It must be noted here, however, that freedom is not an end in itself. The free choices we make can either help or hinder us in trying to achieve the ultimate end we were created for, i.e. eternal happiness.  Free will has been granted to us so that we can know, honour and love God/the Truth.  However, if we abuse the freedom we have been given we can end up in chains in a physical sense, e.g. being locked up in prison. In a psychological and spiritual sense, if we abuse the freedom we have been given and drift away from the truth, i.e. the Catholic faith, we can end up in chains as we become chained to vice and sin. We end up damaging our mental well-being and not being as free or happy as we could have been.  This is what the Church and the Catholic Faith teaches us (5).  Freedom does not just consist in the capacity to ‘judge for oneself’ but it is also dependent on making the right choices and choosing the real good, rather than an illusory, apparent ‘good’.  St Thomas Aquinas makes this clear in his ‘Summa Theologica’ which Fr Chad Ripperger (6) explains: ‘St Thomas notes that the root of freedom is constituted in reason for without reason, the will cannot perform its operations.  It also means that free choice of the will ultimately has its root in the truth, for if the intellect fails in its operation to judge rightly about something, the object presented to the will will be affected. Consequently, true freedom for man consists not only in the capacity of the will to choose or ‘judge for itself’ but also in the intellect’s right operation which consists in knowing the truth.’ (p. 118)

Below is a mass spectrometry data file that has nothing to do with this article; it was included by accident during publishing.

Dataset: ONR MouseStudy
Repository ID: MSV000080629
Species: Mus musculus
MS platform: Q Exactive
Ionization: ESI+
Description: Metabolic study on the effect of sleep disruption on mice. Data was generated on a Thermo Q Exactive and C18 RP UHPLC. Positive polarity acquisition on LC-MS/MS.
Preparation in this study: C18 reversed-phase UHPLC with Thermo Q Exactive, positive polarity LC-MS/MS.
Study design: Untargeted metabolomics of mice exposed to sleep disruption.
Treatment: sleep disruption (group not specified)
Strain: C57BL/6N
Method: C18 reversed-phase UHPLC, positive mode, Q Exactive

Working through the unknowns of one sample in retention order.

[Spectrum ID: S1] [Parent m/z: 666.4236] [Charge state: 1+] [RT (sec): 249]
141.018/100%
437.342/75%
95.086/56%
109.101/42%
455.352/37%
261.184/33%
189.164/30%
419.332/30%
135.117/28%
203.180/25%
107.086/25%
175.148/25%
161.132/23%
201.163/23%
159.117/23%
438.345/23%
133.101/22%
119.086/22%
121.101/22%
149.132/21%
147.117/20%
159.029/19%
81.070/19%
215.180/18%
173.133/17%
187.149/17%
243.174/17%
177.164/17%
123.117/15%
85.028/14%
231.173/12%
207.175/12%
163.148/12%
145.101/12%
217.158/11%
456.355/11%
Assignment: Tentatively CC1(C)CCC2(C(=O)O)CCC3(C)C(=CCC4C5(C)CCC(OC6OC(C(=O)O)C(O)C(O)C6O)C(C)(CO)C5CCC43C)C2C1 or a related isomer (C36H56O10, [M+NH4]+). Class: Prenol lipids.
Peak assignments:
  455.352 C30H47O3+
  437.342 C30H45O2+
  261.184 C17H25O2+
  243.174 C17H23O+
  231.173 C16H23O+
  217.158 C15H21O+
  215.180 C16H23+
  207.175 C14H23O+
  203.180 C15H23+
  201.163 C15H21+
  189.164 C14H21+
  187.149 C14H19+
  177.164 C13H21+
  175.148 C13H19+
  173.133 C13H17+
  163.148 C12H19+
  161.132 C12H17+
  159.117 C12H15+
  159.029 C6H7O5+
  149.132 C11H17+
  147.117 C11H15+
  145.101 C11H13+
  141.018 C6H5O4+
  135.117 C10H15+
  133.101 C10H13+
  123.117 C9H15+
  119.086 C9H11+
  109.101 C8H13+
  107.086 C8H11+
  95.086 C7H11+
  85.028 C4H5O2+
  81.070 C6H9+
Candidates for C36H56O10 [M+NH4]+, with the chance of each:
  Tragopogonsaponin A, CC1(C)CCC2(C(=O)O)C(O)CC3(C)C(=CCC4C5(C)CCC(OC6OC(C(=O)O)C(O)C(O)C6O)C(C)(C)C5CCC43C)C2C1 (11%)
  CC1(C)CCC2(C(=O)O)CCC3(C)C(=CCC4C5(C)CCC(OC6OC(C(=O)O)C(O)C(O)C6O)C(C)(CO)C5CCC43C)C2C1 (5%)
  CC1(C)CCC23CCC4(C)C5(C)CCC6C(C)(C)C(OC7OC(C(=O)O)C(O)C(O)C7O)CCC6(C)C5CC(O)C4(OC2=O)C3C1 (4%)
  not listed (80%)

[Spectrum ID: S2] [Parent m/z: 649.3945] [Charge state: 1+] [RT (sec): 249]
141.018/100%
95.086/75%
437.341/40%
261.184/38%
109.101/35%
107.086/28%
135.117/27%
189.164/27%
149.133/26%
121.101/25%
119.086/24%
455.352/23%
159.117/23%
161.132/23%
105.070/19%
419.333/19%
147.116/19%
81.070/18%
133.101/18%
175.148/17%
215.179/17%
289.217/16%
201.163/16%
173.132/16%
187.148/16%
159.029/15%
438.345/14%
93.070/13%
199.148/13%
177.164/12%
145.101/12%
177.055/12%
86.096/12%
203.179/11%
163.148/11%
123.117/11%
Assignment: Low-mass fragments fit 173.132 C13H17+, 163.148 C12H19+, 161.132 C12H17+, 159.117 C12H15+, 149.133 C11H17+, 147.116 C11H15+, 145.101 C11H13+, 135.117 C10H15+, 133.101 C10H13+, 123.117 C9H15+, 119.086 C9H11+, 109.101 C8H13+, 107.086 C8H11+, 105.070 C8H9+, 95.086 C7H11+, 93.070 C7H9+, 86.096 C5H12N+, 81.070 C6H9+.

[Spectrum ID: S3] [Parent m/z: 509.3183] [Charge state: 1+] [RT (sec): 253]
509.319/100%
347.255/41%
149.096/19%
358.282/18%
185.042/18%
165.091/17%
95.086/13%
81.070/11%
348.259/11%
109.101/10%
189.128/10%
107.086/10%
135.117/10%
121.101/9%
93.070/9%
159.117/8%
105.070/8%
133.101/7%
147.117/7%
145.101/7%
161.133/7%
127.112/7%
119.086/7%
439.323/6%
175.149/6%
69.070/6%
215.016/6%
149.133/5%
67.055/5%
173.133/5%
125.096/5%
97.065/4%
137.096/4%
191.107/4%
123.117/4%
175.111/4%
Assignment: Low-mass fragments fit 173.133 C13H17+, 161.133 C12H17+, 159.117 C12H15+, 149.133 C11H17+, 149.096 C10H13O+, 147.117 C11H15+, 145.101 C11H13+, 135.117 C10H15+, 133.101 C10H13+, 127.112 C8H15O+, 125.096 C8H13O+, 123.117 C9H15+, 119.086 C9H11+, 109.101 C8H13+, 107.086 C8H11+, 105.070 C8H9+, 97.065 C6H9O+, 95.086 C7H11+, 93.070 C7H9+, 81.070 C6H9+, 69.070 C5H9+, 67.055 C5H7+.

The alternative argument to this, which has been advanced ever since the Church was established, is that it is the Church and the Faith itself that reduces our freedom.  As stated above, throughout the last number of years, especially during the abortion Referendum campaign in Ireland, it was constantly asserted that the Catholic Church and the Catholic Faith are particularly restrictive of women’s ‘freedom’. One of the main accusations that is thrown at the Catholic Church and the Catholic faith is that it is a toxic patriarchal system that oppresses women and restricts their ‘freedom’. For example, Una Mullally, with ‘The Irish Times’, writing in support of ‘women’s/abortion rights’ writes, ‘Ireland has existed in a vacuum of misinformation, taboo, and hostility towards abortion for so long, underpinned by Catholic dogma’ (7).  This same prominent and influential journalist has also asserted on her Twitter page that ‘Just in case anyone is confused about the fight for legal abortion in Ireland, it’s Catholicism versus women’s rights.’ These accusations have become so prevalent that many people seem to think that they must be true (see footnote 1).